Skip to comments.Use Raised Garden Beds to Battle Deer and Dirt
Posted on 03/15/2012 4:40:37 AM PDT by orsonwb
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Yup, human hair works...but it’s quite a job keeping it fresh (only lasts a few weeks) on a 75’x 75’ garden.......
A 30-30 works well, also!
A good read. But contrary to the article, you can use the current pressure treated wood. Copper arsenic is no longer used for pressure treating and the current chemicals pose no threat to your garden. This is from the horticulturalist who taught my Master Gardeners class last year. I used 5/4” x 6” decking planks for my new raised beds built last year. I think its more sturdy, and certainly less expensive, than the Trex or other composite decking material.
Anytime I needed more hair, I just dropped by the barber shop or beauty parlor and asked them if I could sweep it up for them and took it with me in a shopping bag or two.
We’ve not had luck catching them out where we could use the mini cap method (& we have the means to implement readily available) .... if they do come out, if you try to crack a window or the door, they are so observant, they run immediately & there are plenty of places to duck into close by.
We’re trying some other options .... but it has come to WAR .... they’ve really made a mess around the outbuildings & the barn.
We put dog fur around ours. We have an abundance of it (dog sheds like crazy). It seems to work!
Check out “HOW TO HAVE A GREEN THUMB WITHOUT AN ACHING BACK,” by Ruth Stout. An oldie but goodie. She used newspaper covered with straw. Same idea. You can plant through it and as it decomposes you just add more straw. She was in her 80’s and developed this idea so she could keep gardening. I’ve tried it and it will keep down the weeds and enrich the soil.
Years ago my Dad read that hanging mesh bags of dog fur around your garden fence would keep the deer out.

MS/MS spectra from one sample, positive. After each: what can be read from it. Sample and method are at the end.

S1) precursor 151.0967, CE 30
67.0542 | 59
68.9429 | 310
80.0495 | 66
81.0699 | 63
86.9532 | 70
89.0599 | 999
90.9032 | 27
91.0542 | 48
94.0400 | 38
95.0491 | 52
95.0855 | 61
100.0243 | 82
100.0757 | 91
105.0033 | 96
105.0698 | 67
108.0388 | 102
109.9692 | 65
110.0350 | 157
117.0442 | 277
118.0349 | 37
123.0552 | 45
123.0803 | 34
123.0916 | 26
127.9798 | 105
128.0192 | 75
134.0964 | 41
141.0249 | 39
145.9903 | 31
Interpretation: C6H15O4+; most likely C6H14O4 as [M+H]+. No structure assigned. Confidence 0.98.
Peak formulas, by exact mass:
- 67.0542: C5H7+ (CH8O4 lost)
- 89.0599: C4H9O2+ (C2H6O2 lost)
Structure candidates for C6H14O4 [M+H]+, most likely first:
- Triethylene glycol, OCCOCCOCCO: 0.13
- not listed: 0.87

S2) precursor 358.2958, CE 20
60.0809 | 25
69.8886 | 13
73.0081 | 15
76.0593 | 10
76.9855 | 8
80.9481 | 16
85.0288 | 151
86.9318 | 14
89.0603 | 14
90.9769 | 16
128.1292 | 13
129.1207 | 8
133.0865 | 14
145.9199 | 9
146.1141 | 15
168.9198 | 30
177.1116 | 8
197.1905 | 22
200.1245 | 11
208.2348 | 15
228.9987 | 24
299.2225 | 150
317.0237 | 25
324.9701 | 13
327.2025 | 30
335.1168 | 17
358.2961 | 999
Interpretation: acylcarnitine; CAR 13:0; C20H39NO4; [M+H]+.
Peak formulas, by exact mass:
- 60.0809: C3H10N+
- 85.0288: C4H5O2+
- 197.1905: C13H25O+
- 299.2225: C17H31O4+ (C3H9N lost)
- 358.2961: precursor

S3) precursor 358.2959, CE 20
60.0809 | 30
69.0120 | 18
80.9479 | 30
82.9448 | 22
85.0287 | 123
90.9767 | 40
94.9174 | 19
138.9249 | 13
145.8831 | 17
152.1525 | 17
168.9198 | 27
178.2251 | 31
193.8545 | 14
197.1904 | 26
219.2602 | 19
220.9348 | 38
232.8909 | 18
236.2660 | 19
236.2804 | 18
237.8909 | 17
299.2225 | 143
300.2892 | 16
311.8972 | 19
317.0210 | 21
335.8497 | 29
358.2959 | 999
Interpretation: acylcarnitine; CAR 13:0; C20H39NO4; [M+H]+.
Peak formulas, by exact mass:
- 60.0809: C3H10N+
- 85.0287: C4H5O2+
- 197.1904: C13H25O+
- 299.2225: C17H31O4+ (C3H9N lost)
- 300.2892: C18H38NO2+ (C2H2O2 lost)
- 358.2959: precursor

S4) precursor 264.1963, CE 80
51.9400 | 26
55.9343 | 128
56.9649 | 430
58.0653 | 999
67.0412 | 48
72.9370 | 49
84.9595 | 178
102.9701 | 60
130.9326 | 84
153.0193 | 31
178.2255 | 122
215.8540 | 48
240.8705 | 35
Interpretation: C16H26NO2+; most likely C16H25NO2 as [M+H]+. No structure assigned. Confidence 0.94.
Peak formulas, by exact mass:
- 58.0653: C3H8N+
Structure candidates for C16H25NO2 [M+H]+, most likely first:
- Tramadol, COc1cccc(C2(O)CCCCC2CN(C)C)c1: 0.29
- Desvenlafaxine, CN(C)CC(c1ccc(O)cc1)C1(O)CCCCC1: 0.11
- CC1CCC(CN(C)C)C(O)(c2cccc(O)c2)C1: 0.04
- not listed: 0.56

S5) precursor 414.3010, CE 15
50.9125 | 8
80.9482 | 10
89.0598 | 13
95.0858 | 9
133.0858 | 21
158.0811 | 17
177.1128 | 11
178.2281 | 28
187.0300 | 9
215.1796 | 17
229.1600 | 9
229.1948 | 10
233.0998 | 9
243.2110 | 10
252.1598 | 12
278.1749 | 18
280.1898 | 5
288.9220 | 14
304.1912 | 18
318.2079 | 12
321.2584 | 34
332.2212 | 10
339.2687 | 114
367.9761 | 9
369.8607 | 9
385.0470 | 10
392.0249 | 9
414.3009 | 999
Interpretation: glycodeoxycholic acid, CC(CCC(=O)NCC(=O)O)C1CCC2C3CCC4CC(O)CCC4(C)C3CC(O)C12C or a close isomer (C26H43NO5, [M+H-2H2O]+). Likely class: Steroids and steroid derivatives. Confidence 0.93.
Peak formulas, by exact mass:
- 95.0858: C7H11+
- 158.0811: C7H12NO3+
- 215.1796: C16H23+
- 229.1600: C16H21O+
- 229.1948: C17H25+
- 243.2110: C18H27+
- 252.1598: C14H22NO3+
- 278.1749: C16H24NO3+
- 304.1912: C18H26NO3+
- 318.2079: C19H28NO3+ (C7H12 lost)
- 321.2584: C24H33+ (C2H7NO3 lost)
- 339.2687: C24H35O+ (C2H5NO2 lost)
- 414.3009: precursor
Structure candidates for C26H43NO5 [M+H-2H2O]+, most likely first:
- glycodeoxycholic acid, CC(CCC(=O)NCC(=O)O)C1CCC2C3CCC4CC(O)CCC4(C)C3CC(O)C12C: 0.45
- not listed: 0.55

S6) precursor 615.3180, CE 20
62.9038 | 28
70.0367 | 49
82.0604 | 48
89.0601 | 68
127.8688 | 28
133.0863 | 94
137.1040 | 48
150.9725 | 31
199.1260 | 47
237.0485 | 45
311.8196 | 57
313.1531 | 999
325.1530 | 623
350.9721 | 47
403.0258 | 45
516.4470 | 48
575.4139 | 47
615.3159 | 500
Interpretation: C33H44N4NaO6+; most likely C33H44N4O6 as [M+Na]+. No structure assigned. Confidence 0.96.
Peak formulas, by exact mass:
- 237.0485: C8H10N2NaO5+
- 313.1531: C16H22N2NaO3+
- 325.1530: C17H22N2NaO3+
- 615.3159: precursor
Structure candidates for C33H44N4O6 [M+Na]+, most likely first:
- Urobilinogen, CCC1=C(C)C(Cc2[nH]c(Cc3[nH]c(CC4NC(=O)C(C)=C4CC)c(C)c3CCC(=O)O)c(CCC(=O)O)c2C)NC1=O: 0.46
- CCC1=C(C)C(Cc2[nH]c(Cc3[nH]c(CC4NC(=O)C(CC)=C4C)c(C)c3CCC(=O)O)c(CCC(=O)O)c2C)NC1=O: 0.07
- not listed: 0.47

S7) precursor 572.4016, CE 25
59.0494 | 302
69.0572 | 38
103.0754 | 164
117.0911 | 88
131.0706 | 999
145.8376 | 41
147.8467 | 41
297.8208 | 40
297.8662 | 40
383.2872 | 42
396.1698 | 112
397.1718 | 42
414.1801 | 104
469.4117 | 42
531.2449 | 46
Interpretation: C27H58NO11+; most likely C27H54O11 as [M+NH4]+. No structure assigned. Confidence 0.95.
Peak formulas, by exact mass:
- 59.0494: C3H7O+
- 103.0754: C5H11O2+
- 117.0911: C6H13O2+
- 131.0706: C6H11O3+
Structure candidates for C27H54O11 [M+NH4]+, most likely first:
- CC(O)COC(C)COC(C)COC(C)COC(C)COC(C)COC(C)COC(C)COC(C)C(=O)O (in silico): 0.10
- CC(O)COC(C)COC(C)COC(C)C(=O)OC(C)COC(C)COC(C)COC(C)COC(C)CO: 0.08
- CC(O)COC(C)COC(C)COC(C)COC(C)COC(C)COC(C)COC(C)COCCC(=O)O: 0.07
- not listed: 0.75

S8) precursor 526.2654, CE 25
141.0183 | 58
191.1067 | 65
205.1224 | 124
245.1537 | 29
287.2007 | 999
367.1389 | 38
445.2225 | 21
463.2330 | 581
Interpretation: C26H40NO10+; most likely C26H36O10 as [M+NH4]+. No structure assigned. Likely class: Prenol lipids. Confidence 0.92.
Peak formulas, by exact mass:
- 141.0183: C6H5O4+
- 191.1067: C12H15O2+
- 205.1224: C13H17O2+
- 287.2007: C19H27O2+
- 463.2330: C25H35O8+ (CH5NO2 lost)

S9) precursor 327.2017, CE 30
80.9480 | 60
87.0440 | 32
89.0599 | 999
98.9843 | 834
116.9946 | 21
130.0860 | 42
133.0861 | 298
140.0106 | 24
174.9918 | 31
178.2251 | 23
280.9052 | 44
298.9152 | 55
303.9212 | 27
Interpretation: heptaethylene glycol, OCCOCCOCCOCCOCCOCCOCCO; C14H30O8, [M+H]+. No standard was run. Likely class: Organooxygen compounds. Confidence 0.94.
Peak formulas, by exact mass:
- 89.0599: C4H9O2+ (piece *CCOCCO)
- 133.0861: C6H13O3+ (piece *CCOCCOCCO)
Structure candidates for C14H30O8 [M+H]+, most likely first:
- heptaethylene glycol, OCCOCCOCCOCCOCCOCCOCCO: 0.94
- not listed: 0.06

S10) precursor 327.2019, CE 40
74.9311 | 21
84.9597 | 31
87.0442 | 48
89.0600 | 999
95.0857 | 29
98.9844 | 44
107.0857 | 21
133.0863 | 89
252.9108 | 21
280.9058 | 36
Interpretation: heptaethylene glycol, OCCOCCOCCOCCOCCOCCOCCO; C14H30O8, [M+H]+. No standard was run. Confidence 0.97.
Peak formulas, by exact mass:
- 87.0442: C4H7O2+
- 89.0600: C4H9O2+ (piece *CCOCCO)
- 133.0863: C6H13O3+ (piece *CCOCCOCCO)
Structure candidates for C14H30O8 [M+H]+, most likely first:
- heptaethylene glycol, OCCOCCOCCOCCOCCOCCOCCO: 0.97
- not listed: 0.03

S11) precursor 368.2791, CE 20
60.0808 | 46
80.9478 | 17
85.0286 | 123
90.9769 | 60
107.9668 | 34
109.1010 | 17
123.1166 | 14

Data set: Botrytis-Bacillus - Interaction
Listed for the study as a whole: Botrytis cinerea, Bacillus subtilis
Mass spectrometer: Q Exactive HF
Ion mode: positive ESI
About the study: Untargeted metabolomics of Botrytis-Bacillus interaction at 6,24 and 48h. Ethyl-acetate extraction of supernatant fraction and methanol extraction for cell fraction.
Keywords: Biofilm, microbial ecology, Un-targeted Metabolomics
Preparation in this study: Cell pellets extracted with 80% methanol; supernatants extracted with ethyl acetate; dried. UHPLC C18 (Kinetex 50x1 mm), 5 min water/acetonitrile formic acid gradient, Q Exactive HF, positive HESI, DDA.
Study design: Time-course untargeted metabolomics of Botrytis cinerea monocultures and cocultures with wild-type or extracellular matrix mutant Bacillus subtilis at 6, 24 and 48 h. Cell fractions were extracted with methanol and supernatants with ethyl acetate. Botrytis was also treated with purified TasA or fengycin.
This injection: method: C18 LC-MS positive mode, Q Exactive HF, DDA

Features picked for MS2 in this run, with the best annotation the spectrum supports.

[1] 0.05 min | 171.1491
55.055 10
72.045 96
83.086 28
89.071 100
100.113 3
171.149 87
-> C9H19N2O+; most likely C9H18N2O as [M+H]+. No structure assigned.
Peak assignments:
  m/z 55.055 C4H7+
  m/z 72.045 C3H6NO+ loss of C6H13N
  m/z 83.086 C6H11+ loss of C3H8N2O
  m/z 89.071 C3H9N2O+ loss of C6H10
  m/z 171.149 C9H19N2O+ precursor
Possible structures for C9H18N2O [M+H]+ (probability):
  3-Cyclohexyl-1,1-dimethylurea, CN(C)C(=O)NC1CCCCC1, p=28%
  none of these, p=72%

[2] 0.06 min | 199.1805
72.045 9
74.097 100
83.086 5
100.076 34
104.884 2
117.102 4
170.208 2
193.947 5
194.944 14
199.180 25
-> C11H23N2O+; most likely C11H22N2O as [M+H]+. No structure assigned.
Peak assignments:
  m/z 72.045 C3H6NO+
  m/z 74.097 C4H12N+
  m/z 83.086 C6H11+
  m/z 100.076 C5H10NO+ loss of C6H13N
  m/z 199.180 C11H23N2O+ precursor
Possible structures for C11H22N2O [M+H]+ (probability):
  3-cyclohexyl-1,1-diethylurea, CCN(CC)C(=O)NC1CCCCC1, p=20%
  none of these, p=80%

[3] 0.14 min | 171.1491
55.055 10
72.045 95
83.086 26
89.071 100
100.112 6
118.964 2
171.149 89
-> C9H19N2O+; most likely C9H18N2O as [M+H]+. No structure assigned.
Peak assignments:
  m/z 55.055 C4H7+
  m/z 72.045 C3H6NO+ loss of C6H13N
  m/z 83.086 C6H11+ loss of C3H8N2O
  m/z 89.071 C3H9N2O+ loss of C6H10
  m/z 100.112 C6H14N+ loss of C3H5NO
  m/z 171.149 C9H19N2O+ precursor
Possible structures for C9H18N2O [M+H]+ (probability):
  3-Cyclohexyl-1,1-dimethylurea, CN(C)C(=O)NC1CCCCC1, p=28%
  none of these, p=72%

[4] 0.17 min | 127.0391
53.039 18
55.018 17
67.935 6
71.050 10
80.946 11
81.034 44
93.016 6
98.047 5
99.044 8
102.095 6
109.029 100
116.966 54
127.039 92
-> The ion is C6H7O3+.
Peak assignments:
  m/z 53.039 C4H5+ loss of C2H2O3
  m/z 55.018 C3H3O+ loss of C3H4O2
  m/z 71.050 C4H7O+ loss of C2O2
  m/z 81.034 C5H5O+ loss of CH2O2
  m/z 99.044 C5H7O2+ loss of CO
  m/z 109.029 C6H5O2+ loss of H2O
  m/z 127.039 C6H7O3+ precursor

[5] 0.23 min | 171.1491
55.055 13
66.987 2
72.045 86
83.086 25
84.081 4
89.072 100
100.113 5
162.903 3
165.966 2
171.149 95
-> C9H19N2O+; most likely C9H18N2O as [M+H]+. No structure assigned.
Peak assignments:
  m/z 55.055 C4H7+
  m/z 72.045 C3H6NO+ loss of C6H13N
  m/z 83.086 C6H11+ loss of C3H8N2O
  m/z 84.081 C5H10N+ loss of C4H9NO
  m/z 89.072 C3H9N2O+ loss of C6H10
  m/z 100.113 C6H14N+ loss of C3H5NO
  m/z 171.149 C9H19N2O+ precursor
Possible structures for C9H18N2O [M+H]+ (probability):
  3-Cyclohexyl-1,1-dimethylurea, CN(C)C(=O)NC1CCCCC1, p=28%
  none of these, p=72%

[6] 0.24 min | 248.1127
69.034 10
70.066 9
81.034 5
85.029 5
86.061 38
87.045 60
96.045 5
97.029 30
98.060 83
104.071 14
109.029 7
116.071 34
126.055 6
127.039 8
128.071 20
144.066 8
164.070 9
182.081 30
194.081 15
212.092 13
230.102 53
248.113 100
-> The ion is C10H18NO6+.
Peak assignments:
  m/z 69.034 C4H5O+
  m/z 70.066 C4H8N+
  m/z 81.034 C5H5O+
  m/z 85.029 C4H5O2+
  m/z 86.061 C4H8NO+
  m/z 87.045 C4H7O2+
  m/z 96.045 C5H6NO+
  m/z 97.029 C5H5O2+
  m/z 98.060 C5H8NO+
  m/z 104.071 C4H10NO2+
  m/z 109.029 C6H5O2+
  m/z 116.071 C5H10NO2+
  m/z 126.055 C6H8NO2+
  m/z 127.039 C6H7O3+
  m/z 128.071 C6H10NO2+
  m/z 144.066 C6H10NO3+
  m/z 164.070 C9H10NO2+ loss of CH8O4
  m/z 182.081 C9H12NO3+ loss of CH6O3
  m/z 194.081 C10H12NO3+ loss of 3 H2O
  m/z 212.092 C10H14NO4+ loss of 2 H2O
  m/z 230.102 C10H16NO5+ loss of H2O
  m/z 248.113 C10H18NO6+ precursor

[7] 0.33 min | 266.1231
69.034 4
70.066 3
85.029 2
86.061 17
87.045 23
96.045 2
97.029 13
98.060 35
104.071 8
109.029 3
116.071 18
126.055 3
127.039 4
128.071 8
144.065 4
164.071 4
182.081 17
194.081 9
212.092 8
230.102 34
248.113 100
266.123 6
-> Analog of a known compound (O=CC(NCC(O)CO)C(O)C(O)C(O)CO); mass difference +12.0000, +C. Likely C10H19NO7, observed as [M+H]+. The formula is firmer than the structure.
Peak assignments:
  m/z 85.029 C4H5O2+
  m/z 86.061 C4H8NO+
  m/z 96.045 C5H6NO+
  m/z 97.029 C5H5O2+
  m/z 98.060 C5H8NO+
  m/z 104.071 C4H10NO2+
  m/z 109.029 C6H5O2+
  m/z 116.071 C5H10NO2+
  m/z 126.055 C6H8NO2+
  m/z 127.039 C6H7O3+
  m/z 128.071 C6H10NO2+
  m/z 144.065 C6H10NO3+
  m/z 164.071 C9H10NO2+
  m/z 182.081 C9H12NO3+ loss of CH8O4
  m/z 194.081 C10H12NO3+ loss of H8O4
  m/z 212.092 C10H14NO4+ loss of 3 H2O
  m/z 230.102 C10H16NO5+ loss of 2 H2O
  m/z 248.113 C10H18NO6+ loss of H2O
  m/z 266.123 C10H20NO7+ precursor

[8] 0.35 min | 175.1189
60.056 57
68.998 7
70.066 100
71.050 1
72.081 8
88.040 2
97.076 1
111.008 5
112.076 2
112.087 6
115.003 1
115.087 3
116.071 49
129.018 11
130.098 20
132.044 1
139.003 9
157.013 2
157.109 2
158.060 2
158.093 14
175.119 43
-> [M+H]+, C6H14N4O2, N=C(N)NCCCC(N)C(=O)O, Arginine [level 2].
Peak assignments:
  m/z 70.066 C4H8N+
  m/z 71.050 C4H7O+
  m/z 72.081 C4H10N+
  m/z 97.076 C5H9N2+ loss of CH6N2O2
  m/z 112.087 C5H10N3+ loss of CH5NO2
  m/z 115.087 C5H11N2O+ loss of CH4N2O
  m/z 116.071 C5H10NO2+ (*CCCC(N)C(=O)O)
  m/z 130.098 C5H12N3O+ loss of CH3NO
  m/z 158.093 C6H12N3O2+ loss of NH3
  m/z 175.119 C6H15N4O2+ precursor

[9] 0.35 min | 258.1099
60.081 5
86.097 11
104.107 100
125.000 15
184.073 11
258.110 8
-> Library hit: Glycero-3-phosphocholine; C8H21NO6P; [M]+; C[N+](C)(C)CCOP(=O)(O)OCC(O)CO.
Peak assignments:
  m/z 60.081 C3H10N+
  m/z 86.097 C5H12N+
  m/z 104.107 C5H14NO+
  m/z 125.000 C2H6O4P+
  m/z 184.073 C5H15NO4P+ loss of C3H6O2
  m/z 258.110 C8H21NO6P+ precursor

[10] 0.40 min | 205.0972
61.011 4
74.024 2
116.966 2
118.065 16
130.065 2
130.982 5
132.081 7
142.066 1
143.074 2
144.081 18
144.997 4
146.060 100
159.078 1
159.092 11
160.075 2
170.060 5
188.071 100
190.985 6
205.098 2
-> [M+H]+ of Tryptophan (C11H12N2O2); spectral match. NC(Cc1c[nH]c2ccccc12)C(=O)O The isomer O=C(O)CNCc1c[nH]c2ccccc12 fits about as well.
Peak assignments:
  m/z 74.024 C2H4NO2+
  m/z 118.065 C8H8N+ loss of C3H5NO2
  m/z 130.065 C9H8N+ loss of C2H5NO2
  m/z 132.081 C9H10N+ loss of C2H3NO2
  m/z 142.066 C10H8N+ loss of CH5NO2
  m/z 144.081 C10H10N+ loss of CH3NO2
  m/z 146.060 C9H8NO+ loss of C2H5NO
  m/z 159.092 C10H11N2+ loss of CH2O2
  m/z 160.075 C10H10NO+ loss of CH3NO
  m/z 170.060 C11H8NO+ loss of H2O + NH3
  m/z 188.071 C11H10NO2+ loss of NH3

I honest to gosh brushed the GSD and saved the fur AND mailed it across the country to him.
It didn’t work. ;). But we had a good laugh over it..
Didn’t say it does. :-)
Won’t keep the rabbits out.. chewed right through mine last year.
Very tidy and attractive garden.
I have successfully used newspaper and cardboard instead of landscape fabric. I just wet it, put it on top of the grass and assorted lawn greens in my raised beds and added soil.
Make sure you wet the newspaper and use layers of 4 pages or more.
This is the hoophouse I built last year. 12ft wide x 35ft long. It's covered with chicken wire along the bottom, and deer netting over the top. The shade cloth is to protect the plants during these scorching Texas summers. The cattle panel is for climbing plants. The raised beds were built from scrap lumber and filled with horse manure from a local ranch. Watering is done with a simple drip water sprinkler system.
This years project is to widen the hoophouse and add more beds.
Hsving enjoyed roast squirrel & rabbit from way back, I wish you good hunting with marauding woodchucks.
Ain’t the size of the rodent, it’s how much sage & onion & garlic you use. Cover & cook at 350 degrees, results guaranteed. Enjoy!
I have never had the opportunity to ‘try’ woodchuck although we regularly eat venison (& occasionally turkey, dove, quail, pheasant, squirrel & rabbit). If we can ever catch/shoot one of the wee beasties, we’ll give it a roasting. :-)
We’re doing the square foot gardening, too. However, we’re on a hillside so there is quite a slope. Nothing can be easy for my husband! He’s having to do a terrace of sorts and only has one 4x8 bed complete with the second one almost done. We eventually want to have at least 16 of them but are hoping to do 4 this year. I need to plant a money tree so we can have it all at once! :0) I’m not very patient.
Did you ever get anyone to send you those mimosa seeds? I found one pod that had five good seeds. All the other pods must have been picked up by my bagging mower.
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